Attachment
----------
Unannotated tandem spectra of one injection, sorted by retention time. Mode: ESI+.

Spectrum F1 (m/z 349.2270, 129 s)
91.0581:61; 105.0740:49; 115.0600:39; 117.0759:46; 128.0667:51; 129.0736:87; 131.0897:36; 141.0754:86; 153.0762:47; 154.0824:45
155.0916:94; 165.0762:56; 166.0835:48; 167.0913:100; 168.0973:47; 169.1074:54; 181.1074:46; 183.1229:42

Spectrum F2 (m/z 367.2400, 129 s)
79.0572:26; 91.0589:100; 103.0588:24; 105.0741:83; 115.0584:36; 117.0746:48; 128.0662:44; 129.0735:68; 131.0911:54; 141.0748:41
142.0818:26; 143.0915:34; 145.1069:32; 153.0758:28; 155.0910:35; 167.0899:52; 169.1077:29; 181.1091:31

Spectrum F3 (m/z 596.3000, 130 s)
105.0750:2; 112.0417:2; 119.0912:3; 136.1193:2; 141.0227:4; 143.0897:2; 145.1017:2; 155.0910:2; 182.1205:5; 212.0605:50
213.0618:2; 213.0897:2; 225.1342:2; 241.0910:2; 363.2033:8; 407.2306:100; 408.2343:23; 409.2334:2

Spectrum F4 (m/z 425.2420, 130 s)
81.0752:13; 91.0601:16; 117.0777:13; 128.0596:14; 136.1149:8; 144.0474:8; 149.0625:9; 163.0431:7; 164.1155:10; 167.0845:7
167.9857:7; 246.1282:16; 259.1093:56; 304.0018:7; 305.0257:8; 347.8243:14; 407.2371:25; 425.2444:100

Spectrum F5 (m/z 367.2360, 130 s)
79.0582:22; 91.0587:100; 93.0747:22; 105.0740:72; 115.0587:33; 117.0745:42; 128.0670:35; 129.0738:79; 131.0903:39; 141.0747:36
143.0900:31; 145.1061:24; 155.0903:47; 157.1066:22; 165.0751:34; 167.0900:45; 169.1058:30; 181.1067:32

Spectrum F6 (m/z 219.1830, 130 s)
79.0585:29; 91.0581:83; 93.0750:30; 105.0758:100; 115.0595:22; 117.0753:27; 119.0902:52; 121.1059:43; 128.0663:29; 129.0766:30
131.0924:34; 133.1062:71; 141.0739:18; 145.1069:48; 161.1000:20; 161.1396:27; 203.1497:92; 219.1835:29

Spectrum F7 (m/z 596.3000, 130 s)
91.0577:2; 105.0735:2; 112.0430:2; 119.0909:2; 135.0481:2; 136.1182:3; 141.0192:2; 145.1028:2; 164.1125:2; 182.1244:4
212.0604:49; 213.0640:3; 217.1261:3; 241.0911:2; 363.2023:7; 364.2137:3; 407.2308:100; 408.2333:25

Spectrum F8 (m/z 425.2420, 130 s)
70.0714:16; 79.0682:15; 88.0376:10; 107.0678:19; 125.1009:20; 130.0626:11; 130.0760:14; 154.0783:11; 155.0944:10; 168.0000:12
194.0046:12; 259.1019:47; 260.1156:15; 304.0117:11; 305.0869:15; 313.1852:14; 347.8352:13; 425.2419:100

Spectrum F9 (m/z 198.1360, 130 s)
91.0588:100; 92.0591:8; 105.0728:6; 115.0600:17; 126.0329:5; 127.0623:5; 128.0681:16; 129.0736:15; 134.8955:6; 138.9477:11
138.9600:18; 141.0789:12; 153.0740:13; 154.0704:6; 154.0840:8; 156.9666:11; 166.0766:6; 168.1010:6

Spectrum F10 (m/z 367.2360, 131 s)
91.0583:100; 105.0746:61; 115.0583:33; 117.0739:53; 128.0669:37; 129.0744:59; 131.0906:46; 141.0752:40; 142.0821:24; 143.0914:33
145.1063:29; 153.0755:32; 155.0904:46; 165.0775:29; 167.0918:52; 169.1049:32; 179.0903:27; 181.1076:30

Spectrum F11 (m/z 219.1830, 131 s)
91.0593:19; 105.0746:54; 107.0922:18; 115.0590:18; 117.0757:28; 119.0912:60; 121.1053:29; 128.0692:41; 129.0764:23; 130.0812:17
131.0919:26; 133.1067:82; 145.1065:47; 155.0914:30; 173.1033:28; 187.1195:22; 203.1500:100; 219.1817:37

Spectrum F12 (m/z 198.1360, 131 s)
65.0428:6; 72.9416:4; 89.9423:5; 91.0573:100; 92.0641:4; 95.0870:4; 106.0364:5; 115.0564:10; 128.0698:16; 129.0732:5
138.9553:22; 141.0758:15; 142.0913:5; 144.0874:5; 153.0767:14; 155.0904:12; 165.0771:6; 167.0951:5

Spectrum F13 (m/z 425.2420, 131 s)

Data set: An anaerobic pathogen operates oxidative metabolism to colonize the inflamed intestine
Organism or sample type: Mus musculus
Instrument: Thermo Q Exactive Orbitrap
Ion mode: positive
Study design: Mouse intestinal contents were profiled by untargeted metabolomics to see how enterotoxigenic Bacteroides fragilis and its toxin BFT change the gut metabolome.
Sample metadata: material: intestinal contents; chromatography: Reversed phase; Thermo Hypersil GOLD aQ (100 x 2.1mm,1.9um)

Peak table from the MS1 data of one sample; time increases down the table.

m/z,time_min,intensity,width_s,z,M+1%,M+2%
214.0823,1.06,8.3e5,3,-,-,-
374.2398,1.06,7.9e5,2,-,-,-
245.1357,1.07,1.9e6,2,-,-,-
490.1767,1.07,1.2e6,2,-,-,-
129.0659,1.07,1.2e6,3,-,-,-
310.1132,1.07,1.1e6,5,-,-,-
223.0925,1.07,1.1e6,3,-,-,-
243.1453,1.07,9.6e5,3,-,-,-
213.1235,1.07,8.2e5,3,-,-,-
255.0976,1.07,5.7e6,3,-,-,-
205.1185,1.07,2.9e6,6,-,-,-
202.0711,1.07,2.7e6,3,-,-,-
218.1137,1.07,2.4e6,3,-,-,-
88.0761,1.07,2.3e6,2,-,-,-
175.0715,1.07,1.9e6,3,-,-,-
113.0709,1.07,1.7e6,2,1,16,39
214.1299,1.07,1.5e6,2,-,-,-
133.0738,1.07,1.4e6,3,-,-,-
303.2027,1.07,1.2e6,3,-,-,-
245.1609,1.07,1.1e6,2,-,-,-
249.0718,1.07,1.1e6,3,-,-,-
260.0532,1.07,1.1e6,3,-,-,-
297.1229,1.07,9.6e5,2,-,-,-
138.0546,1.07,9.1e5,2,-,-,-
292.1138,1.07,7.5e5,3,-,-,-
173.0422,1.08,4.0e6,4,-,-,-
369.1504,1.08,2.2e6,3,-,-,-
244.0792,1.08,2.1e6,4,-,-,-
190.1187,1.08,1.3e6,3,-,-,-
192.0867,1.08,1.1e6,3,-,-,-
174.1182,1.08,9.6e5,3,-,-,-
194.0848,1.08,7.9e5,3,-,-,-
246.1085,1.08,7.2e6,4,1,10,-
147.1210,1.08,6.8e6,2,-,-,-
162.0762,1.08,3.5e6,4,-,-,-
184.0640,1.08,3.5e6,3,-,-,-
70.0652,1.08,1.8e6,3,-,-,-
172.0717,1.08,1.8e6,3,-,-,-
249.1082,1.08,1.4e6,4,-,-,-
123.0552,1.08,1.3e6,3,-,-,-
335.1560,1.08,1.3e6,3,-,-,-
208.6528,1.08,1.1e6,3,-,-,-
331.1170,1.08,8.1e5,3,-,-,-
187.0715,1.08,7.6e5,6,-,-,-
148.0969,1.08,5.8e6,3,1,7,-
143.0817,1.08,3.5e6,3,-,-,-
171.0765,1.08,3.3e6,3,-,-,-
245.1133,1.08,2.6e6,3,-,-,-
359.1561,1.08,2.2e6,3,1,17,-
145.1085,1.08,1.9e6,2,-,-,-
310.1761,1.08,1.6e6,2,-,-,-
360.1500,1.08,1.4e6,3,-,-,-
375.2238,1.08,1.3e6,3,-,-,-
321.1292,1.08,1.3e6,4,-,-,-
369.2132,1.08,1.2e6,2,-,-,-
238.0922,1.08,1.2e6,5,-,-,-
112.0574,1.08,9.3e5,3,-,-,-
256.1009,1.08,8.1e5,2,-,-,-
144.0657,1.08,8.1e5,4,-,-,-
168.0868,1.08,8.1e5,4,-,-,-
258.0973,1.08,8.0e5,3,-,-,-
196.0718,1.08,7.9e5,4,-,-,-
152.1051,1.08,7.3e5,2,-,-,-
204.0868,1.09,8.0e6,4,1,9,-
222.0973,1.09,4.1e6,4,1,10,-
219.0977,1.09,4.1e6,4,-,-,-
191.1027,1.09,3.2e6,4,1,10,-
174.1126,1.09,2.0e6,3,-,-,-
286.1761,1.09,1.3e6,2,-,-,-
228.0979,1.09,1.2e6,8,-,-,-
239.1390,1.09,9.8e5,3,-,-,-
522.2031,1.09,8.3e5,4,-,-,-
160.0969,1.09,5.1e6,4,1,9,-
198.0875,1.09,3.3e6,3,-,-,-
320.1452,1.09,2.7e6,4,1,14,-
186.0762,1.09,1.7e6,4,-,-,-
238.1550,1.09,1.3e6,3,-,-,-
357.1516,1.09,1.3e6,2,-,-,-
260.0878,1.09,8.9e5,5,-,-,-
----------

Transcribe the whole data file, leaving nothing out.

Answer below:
Unannotated tandem spectra of one injection, sorted by retention time. Mode: ESI+.

Spectrum F1 (m/z 349.2270, 129 s)
91.0581:61; 105.0740:49; 115.0600:39; 117.0759:46; 128.0667:51; 129.0736:87; 131.0897:36; 141.0754:86; 153.0762:47; 154.0824:45
155.0916:94; 165.0762:56; 166.0835:48; 167.0913:100; 168.0973:47; 169.1074:54; 181.1074:46; 183.1229:42

Spectrum F2 (m/z 367.2400, 129 s)
79.0572:26; 91.0589:100; 103.0588:24; 105.0741:83; 115.0584:36; 117.0746:48; 128.0662:44; 129.0735:68; 131.0911:54; 141.0748:41
142.0818:26; 143.0915:34; 145.1069:32; 153.0758:28; 155.0910:35; 167.0899:52; 169.1077:29; 181.1091:31

Spectrum F3 (m/z 596.3000, 130 s)
105.0750:2; 112.0417:2; 119.0912:3; 136.1193:2; 141.0227:4; 143.0897:2; 145.1017:2; 155.0910:2; 182.1205:5; 212.0605:50
213.0618:2; 213.0897:2; 225.1342:2; 241.0910:2; 363.2033:8; 407.2306:100; 408.2343:23; 409.2334:2

Spectrum F4 (m/z 425.2420, 130 s)
81.0752:13; 91.0601:16; 117.0777:13; 128.0596:14; 136.1149:8; 144.0474:8; 149.0625:9; 163.0431:7; 164.1155:10; 167.0845:7
167.9857:7; 246.1282:16; 259.1093:56; 304.0018:7; 305.0257:8; 347.8243:14; 407.2371:25; 425.2444:100

Spectrum F5 (m/z 367.2360, 130 s)
79.0582:22; 91.0587:100; 93.0747:22; 105.0740:72; 115.0587:33; 117.0745:42; 128.0670:35; 129.0738:79; 131.0903:39; 141.0747:36
143.0900:31; 145.1061:24; 155.0903:47; 157.1066:22; 165.0751:34; 167.0900:45; 169.1058:30; 181.1067:32

Spectrum F6 (m/z 219.1830, 130 s)
79.0585:29; 91.0581:83; 93.0750:30; 105.0758:100; 115.0595:22; 117.0753:27; 119.0902:52; 121.1059:43; 128.0663:29; 129.0766:30
131.0924:34; 133.1062:71; 141.0739:18; 145.1069:48; 161.1000:20; 161.1396:27; 203.1497:92; 219.1835:29

Spectrum F7 (m/z 596.3000, 130 s)
91.0577:2; 105.0735:2; 112.0430:2; 119.0909:2; 135.0481:2; 136.1182:3; 141.0192:2; 145.1028:2; 164.1125:2; 182.1244:4
212.0604:49; 213.0640:3; 217.1261:3; 241.0911:2; 363.2023:7; 364.2137:3; 407.2308:100; 408.2333:25

Spectrum F8 (m/z 425.2420, 130 s)
70.0714:16; 79.0682:15; 88.0376:10; 107.0678:19; 125.1009:20; 130.0626:11; 130.0760:14; 154.0783:11; 155.0944:10; 168.0000:12
194.0046:12; 259.1019:47; 260.1156:15; 304.0117:11; 305.0869:15; 313.1852:14; 347.8352:13; 425.2419:100

Spectrum F9 (m/z 198.1360, 130 s)
91.0588:100; 92.0591:8; 105.0728:6; 115.0600:17; 126.0329:5; 127.0623:5; 128.0681:16; 129.0736:15; 134.8955:6; 138.9477:11
138.9600:18; 141.0789:12; 153.0740:13; 154.0704:6; 154.0840:8; 156.9666:11; 166.0766:6; 168.1010:6

Spectrum F10 (m/z 367.2360, 131 s)
91.0583:100; 105.0746:61; 115.0583:33; 117.0739:53; 128.0669:37; 129.0744:59; 131.0906:46; 141.0752:40; 142.0821:24; 143.0914:33
145.1063:29; 153.0755:32; 155.0904:46; 165.0775:29; 167.0918:52; 169.1049:32; 179.0903:27; 181.1076:30

Spectrum F11 (m/z 219.1830, 131 s)
91.0593:19; 105.0746:54; 107.0922:18; 115.0590:18; 117.0757:28; 119.0912:60; 121.1053:29; 128.0692:41; 129.0764:23; 130.0812:17
131.0919:26; 133.1067:82; 145.1065:47; 155.0914:30; 173.1033:28; 187.1195:22; 203.1500:100; 219.1817:37

Spectrum F12 (m/z 198.1360, 131 s)
65.0428:6; 72.9416:4; 89.9423:5; 91.0573:100; 92.0641:4; 95.0870:4; 106.0364:5; 115.0564:10; 128.0698:16; 129.0732:5
138.9553:22; 141.0758:15; 142.0913:5; 144.0874:5; 153.0767:14; 155.0904:12; 165.0771:6; 167.0951:5

Spectrum F13 (m/z 425.2420, 131 s)

Data set: An anaerobic pathogen operates oxidative metabolism to colonize the inflamed intestine
Organism or sample type: Mus musculus
Instrument: Thermo Q Exactive Orbitrap
Ion mode: positive
Study design: Mouse intestinal contents were profiled by untargeted metabolomics to see how enterotoxigenic Bacteroides fragilis and its toxin BFT change the gut metabolome.
Sample metadata: material: intestinal contents; chromatography: Reversed phase; Thermo Hypersil GOLD aQ (100 x 2.1mm,1.9um)

Peak table from the MS1 data of one sample; time increases down the table.

m/z,time_min,intensity,width_s,z,M+1%,M+2%
214.0823,1.06,8.3e5,3,-,-,-
374.2398,1.06,7.9e5,2,-,-,-
245.1357,1.07,1.9e6,2,-,-,-
490.1767,1.07,1.2e6,2,-,-,-
129.0659,1.07,1.2e6,3,-,-,-
310.1132,1.07,1.1e6,5,-,-,-
223.0925,1.07,1.1e6,3,-,-,-
243.1453,1.07,9.6e5,3,-,-,-
213.1235,1.07,8.2e5,3,-,-,-
255.0976,1.07,5.7e6,3,-,-,-
205.1185,1.07,2.9e6,6,-,-,-
202.0711,1.07,2.7e6,3,-,-,-
218.1137,1.07,2.4e6,3,-,-,-
88.0761,1.07,2.3e6,2,-,-,-
175.0715,1.07,1.9e6,3,-,-,-
113.0709,1.07,1.7e6,2,1,16,39
214.1299,1.07,1.5e6,2,-,-,-
133.0738,1.07,1.4e6,3,-,-,-
303.2027,1.07,1.2e6,3,-,-,-
245.1609,1.07,1.1e6,2,-,-,-
249.0718,1.07,1.1e6,3,-,-,-
260.0532,1.07,1.1e6,3,-,-,-
297.1229,1.07,9.6e5,2,-,-,-
138.0546,1.07,9.1e5,2,-,-,-
292.1138,1.07,7.5e5,3,-,-,-
173.0422,1.08,4.0e6,4,-,-,-
369.1504,1.08,2.2e6,3,-,-,-
244.0792,1.08,2.1e6,4,-,-,-
190.1187,1.08,1.3e6,3,-,-,-
192.0867,1.08,1.1e6,3,-,-,-
174.1182,1.08,9.6e5,3,-,-,-
194.0848,1.08,7.9e5,3,-,-,-
246.1085,1.08,7.2e6,4,1,10,-
147.1210,1.08,6.8e6,2,-,-,-
162.0762,1.08,3.5e6,4,-,-,-
184.0640,1.08,3.5e6,3,-,-,-
70.0652,1.08,1.8e6,3,-,-,-
172.0717,1.08,1.8e6,3,-,-,-
249.1082,1.08,1.4e6,4,-,-,-
123.0552,1.08,1.3e6,3,-,-,-
335.1560,1.08,1.3e6,3,-,-,-
208.6528,1.08,1.1e6,3,-,-,-
331.1170,1.08,8.1e5,3,-,-,-
187.0715,1.08,7.6e5,6,-,-,-
148.0969,1.08,5.8e6,3,1,7,-
143.0817,1.08,3.5e6,3,-,-,-
171.0765,1.08,3.3e6,3,-,-,-
245.1133,1.08,2.6e6,3,-,-,-
359.1561,1.08,2.2e6,3,1,17,-
145.1085,1.08,1.9e6,2,-,-,-
310.1761,1.08,1.6e6,2,-,-,-
360.1500,1.08,1.4e6,3,-,-,-
375.2238,1.08,1.3e6,3,-,-,-
321.1292,1.08,1.3e6,4,-,-,-
369.2132,1.08,1.2e6,2,-,-,-
238.0922,1.08,1.2e6,5,-,-,-
112.0574,1.08,9.3e5,3,-,-,-
256.1009,1.08,8.1e5,2,-,-,-
144.0657,1.08,8.1e5,4,-,-,-
168.0868,1.08,8.1e5,4,-,-,-
258.0973,1.08,8.0e5,3,-,-,-
196.0718,1.08,7.9e5,4,-,-,-
152.1051,1.08,7.3e5,2,-,-,-
204.0868,1.09,8.0e6,4,1,9,-
222.0973,1.09,4.1e6,4,1,10,-
219.0977,1.09,4.1e6,4,-,-,-
191.1027,1.09,3.2e6,4,1,10,-
174.1126,1.09,2.0e6,3,-,-,-
286.1761,1.09,1.3e6,2,-,-,-
228.0979,1.09,1.2e6,8,-,-,-
239.1390,1.09,9.8e5,3,-,-,-
522.2031,1.09,8.3e5,4,-,-,-
160.0969,1.09,5.1e6,4,1,9,-
198.0875,1.09,3.3e6,3,-,-,-
320.1452,1.09,2.7e6,4,1,14,-
186.0762,1.09,1.7e6,4,-,-,-
238.1550,1.09,1.3e6,3,-,-,-
357.1516,1.09,1.3e6,2,-,-,-
260.0878,1.09,8.9e5,5,-,-,-